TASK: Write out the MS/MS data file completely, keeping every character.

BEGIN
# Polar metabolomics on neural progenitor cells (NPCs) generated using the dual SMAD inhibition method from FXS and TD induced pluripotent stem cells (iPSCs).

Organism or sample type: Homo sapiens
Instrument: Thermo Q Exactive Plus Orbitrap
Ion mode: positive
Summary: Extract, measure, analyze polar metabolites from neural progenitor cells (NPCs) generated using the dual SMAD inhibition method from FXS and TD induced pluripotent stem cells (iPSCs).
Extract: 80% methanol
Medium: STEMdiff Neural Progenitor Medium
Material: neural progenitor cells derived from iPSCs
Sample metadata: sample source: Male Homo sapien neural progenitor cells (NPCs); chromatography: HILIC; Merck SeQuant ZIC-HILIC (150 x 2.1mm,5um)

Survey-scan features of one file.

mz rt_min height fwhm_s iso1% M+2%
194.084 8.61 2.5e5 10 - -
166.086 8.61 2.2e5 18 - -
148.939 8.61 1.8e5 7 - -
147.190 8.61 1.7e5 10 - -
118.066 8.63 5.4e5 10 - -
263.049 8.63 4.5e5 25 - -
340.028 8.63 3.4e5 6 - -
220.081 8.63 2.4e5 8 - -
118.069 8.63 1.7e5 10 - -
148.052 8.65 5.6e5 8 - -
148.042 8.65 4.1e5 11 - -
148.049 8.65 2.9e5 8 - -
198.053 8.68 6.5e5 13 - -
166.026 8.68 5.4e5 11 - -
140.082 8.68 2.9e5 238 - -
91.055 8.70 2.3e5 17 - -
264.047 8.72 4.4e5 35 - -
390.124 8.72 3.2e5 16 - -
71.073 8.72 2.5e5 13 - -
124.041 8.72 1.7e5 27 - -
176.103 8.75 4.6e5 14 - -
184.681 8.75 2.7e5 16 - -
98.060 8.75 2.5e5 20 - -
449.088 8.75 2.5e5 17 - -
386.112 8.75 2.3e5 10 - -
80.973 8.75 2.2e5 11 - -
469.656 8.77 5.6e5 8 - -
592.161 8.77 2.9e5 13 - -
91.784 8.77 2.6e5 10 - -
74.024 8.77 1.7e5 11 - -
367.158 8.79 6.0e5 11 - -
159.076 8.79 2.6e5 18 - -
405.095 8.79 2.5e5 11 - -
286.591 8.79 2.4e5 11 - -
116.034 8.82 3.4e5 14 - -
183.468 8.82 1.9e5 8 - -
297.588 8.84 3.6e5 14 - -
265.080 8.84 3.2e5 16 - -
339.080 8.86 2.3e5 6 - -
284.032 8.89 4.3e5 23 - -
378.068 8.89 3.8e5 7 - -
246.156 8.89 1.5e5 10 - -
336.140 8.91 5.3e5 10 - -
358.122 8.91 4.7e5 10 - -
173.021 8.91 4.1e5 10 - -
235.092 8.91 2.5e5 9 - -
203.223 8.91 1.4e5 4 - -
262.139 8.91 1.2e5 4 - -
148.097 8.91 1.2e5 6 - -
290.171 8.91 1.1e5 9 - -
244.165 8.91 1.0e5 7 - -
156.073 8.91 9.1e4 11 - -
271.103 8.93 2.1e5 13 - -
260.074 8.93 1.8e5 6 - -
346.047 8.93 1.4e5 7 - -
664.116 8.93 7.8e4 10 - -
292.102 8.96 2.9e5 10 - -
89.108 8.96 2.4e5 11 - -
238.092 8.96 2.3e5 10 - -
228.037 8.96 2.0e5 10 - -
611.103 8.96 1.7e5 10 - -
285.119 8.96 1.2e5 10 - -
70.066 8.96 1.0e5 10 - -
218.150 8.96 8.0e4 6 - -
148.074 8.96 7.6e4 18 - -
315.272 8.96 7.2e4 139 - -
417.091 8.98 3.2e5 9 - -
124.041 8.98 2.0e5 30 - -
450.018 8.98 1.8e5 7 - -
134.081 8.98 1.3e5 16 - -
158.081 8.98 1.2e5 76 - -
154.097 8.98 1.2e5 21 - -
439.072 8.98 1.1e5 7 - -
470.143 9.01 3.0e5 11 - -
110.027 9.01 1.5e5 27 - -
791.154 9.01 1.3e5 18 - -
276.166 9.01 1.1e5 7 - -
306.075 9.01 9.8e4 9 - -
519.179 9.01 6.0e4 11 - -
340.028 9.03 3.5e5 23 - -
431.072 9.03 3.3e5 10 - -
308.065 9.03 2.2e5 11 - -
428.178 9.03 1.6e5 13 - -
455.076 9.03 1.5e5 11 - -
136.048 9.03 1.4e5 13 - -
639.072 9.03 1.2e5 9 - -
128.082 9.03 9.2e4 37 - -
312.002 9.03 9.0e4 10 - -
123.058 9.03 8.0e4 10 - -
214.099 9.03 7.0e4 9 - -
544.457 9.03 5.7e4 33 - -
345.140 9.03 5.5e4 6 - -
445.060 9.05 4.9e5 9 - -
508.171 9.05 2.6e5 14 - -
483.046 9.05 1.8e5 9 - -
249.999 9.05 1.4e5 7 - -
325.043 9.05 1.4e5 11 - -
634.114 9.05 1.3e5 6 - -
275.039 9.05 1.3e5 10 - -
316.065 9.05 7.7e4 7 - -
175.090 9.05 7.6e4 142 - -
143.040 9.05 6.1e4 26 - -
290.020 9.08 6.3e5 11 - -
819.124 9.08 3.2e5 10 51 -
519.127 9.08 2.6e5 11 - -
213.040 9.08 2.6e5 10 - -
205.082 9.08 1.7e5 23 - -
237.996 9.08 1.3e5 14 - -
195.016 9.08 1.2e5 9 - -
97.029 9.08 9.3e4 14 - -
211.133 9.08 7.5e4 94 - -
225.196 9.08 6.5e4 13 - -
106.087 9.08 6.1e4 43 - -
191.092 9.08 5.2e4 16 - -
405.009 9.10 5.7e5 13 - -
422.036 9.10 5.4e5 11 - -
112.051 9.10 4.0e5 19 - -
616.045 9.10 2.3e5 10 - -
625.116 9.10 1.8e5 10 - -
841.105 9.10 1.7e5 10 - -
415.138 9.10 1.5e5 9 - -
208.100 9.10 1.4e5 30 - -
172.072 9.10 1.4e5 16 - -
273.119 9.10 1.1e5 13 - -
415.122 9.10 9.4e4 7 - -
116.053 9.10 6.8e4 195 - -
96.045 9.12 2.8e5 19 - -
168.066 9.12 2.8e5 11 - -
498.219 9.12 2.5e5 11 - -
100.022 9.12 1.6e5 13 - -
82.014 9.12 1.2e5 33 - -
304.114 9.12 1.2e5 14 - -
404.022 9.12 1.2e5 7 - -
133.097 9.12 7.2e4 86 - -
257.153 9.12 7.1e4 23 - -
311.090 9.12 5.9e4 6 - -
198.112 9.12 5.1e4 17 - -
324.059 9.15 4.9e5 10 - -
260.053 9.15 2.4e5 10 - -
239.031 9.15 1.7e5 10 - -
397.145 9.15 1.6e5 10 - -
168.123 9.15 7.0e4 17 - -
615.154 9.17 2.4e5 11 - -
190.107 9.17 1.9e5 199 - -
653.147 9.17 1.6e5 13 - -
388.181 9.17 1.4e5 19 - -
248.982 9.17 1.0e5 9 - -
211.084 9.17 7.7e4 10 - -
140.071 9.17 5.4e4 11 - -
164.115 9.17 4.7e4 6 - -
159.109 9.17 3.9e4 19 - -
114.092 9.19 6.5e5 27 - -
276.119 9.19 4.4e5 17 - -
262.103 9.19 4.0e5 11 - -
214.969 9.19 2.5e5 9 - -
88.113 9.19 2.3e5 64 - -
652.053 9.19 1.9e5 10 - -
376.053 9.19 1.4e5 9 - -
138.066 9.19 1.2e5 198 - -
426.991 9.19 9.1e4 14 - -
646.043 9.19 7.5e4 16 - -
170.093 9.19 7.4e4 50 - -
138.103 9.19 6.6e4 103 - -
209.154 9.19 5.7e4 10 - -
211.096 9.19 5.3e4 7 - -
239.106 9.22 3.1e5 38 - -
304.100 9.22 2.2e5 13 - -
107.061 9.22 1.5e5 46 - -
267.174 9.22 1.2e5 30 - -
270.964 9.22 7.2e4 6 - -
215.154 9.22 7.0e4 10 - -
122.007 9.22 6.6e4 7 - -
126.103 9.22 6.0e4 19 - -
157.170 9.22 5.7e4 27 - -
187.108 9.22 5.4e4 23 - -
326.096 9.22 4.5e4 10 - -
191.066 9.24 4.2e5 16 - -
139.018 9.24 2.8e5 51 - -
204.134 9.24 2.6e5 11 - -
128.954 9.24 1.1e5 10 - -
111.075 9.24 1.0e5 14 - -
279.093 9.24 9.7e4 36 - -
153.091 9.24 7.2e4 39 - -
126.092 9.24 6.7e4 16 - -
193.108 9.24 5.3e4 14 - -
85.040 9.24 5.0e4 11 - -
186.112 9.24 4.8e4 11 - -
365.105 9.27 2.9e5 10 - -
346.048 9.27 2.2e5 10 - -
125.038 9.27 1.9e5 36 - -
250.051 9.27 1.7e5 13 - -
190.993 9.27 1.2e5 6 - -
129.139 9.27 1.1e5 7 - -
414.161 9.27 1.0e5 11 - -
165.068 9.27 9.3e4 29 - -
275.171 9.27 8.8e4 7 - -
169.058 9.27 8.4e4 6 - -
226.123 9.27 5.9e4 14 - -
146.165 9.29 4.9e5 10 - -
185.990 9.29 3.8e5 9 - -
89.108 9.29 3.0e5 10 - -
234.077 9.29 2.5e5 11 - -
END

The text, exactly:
# Polar metabolomics on neural progenitor cells (NPCs) generated using the dual SMAD inhibition method from FXS and TD induced pluripotent stem cells (iPSCs).

Organism or sample type: Homo sapiens
Instrument: Thermo Q Exactive Plus Orbitrap
Ion mode: positive
Summary: Extract, measure, analyze polar metabolites from neural progenitor cells (NPCs) generated using the dual SMAD inhibition method from FXS and TD induced pluripotent stem cells (iPSCs).
Extract: 80% methanol
Medium: STEMdiff Neural Progenitor Medium
Material: neural progenitor cells derived from iPSCs
Sample metadata: sample source: Male Homo sapien neural progenitor cells (NPCs); chromatography: HILIC; Merck SeQuant ZIC-HILIC (150 x 2.1mm,5um)

Survey-scan features of one file.

mz rt_min height fwhm_s iso1% M+2%
194.084 8.61 2.5e5 10 - -
166.086 8.61 2.2e5 18 - -
148.939 8.61 1.8e5 7 - -
147.190 8.61 1.7e5 10 - -
118.066 8.63 5.4e5 10 - -
263.049 8.63 4.5e5 25 - -
340.028 8.63 3.4e5 6 - -
220.081 8.63 2.4e5 8 - -
118.069 8.63 1.7e5 10 - -
148.052 8.65 5.6e5 8 - -
148.042 8.65 4.1e5 11 - -
148.049 8.65 2.9e5 8 - -
198.053 8.68 6.5e5 13 - -
166.026 8.68 5.4e5 11 - -
140.082 8.68 2.9e5 238 - -
91.055 8.70 2.3e5 17 - -
264.047 8.72 4.4e5 35 - -
390.124 8.72 3.2e5 16 - -
71.073 8.72 2.5e5 13 - -
124.041 8.72 1.7e5 27 - -
176.103 8.75 4.6e5 14 - -
184.681 8.75 2.7e5 16 - -
98.060 8.75 2.5e5 20 - -
449.088 8.75 2.5e5 17 - -
386.112 8.75 2.3e5 10 - -
80.973 8.75 2.2e5 11 - -
469.656 8.77 5.6e5 8 - -
592.161 8.77 2.9e5 13 - -
91.784 8.77 2.6e5 10 - -
74.024 8.77 1.7e5 11 - -
367.158 8.79 6.0e5 11 - -
159.076 8.79 2.6e5 18 - -
405.095 8.79 2.5e5 11 - -
286.591 8.79 2.4e5 11 - -
116.034 8.82 3.4e5 14 - -
183.468 8.82 1.9e5 8 - -
297.588 8.84 3.6e5 14 - -
265.080 8.84 3.2e5 16 - -
339.080 8.86 2.3e5 6 - -
284.032 8.89 4.3e5 23 - -
378.068 8.89 3.8e5 7 - -
246.156 8.89 1.5e5 10 - -
336.140 8.91 5.3e5 10 - -
358.122 8.91 4.7e5 10 - -
173.021 8.91 4.1e5 10 - -
235.092 8.91 2.5e5 9 - -
203.223 8.91 1.4e5 4 - -
262.139 8.91 1.2e5 4 - -
148.097 8.91 1.2e5 6 - -
290.171 8.91 1.1e5 9 - -
244.165 8.91 1.0e5 7 - -
156.073 8.91 9.1e4 11 - -
271.103 8.93 2.1e5 13 - -
260.074 8.93 1.8e5 6 - -
346.047 8.93 1.4e5 7 - -
664.116 8.93 7.8e4 10 - -
292.102 8.96 2.9e5 10 - -
89.108 8.96 2.4e5 11 - -
238.092 8.96 2.3e5 10 - -
228.037 8.96 2.0e5 10 - -
611.103 8.96 1.7e5 10 - -
285.119 8.96 1.2e5 10 - -
70.066 8.96 1.0e5 10 - -
218.150 8.96 8.0e4 6 - -
148.074 8.96 7.6e4 18 - -
315.272 8.96 7.2e4 139 - -
417.091 8.98 3.2e5 9 - -
124.041 8.98 2.0e5 30 - -
450.018 8.98 1.8e5 7 - -
134.081 8.98 1.3e5 16 - -
158.081 8.98 1.2e5 76 - -
154.097 8.98 1.2e5 21 - -
439.072 8.98 1.1e5 7 - -
470.143 9.01 3.0e5 11 - -
110.027 9.01 1.5e5 27 - -
791.154 9.01 1.3e5 18 - -
276.166 9.01 1.1e5 7 - -
306.075 9.01 9.8e4 9 - -
519.179 9.01 6.0e4 11 - -
340.028 9.03 3.5e5 23 - -
431.072 9.03 3.3e5 10 - -
308.065 9.03 2.2e5 11 - -
428.178 9.03 1.6e5 13 - -
455.076 9.03 1.5e5 11 - -
136.048 9.03 1.4e5 13 - -
639.072 9.03 1.2e5 9 - -
128.082 9.03 9.2e4 37 - -
312.002 9.03 9.0e4 10 - -
123.058 9.03 8.0e4 10 - -
214.099 9.03 7.0e4 9 - -
544.457 9.03 5.7e4 33 - -
345.140 9.03 5.5e4 6 - -
445.060 9.05 4.9e5 9 - -
508.171 9.05 2.6e5 14 - -
483.046 9.05 1.8e5 9 - -
249.999 9.05 1.4e5 7 - -
325.043 9.05 1.4e5 11 - -
634.114 9.05 1.3e5 6 - -
275.039 9.05 1.3e5 10 - -
316.065 9.05 7.7e4 7 - -
175.090 9.05 7.6e4 142 - -
143.040 9.05 6.1e4 26 - -
290.020 9.08 6.3e5 11 - -
819.124 9.08 3.2e5 10 51 -
519.127 9.08 2.6e5 11 - -
213.040 9.08 2.6e5 10 - -
205.082 9.08 1.7e5 23 - -
237.996 9.08 1.3e5 14 - -
195.016 9.08 1.2e5 9 - -
97.029 9.08 9.3e4 14 - -
211.133 9.08 7.5e4 94 - -
225.196 9.08 6.5e4 13 - -
106.087 9.08 6.1e4 43 - -
191.092 9.08 5.2e4 16 - -
405.009 9.10 5.7e5 13 - -
422.036 9.10 5.4e5 11 - -
112.051 9.10 4.0e5 19 - -
616.045 9.10 2.3e5 10 - -
625.116 9.10 1.8e5 10 - -
841.105 9.10 1.7e5 10 - -
415.138 9.10 1.5e5 9 - -
208.100 9.10 1.4e5 30 - -
172.072 9.10 1.4e5 16 - -
273.119 9.10 1.1e5 13 - -
415.122 9.10 9.4e4 7 - -
116.053 9.10 6.8e4 195 - -
96.045 9.12 2.8e5 19 - -
168.066 9.12 2.8e5 11 - -
498.219 9.12 2.5e5 11 - -
100.022 9.12 1.6e5 13 - -
82.014 9.12 1.2e5 33 - -
304.114 9.12 1.2e5 14 - -
404.022 9.12 1.2e5 7 - -
133.097 9.12 7.2e4 86 - -
257.153 9.12 7.1e4 23 - -
311.090 9.12 5.9e4 6 - -
198.112 9.12 5.1e4 17 - -
324.059 9.15 4.9e5 10 - -
260.053 9.15 2.4e5 10 - -
239.031 9.15 1.7e5 10 - -
397.145 9.15 1.6e5 10 - -
168.123 9.15 7.0e4 17 - -
615.154 9.17 2.4e5 11 - -
190.107 9.17 1.9e5 199 - -
653.147 9.17 1.6e5 13 - -
388.181 9.17 1.4e5 19 - -
248.982 9.17 1.0e5 9 - -
211.084 9.17 7.7e4 10 - -
140.071 9.17 5.4e4 11 - -
164.115 9.17 4.7e4 6 - -
159.109 9.17 3.9e4 19 - -
114.092 9.19 6.5e5 27 - -
276.119 9.19 4.4e5 17 - -
262.103 9.19 4.0e5 11 - -
214.969 9.19 2.5e5 9 - -
88.113 9.19 2.3e5 64 - -
652.053 9.19 1.9e5 10 - -
376.053 9.19 1.4e5 9 - -
138.066 9.19 1.2e5 198 - -
426.991 9.19 9.1e4 14 - -
646.043 9.19 7.5e4 16 - -
170.093 9.19 7.4e4 50 - -
138.103 9.19 6.6e4 103 - -
209.154 9.19 5.7e4 10 - -
211.096 9.19 5.3e4 7 - -
239.106 9.22 3.1e5 38 - -
304.100 9.22 2.2e5 13 - -
107.061 9.22 1.5e5 46 - -
267.174 9.22 1.2e5 30 - -
270.964 9.22 7.2e4 6 - -
215.154 9.22 7.0e4 10 - -
122.007 9.22 6.6e4 7 - -
126.103 9.22 6.0e4 19 - -
157.170 9.22 5.7e4 27 - -
187.108 9.22 5.4e4 23 - -
326.096 9.22 4.5e4 10 - -
191.066 9.24 4.2e5 16 - -
139.018 9.24 2.8e5 51 - -
204.134 9.24 2.6e5 11 - -
128.954 9.24 1.1e5 10 - -
111.075 9.24 1.0e5 14 - -
279.093 9.24 9.7e4 36 - -
153.091 9.24 7.2e4 39 - -
126.092 9.24 6.7e4 16 - -
193.108 9.24 5.3e4 14 - -
85.040 9.24 5.0e4 11 - -
186.112 9.24 4.8e4 11 - -
365.105 9.27 2.9e5 10 - -
346.048 9.27 2.2e5 10 - -
125.038 9.27 1.9e5 36 - -
250.051 9.27 1.7e5 13 - -
190.993 9.27 1.2e5 6 - -
129.139 9.27 1.1e5 7 - -
414.161 9.27 1.0e5 11 - -
165.068 9.27 9.3e4 29 - -
275.171 9.27 8.8e4 7 - -
169.058 9.27 8.4e4 6 - -
226.123 9.27 5.9e4 14 - -
146.165 9.29 4.9e5 10 - -
185.990 9.29 3.8e5 9 - -
89.108 9.29 3.0e5 10 - -
234.077 9.29 2.5e5 11 - -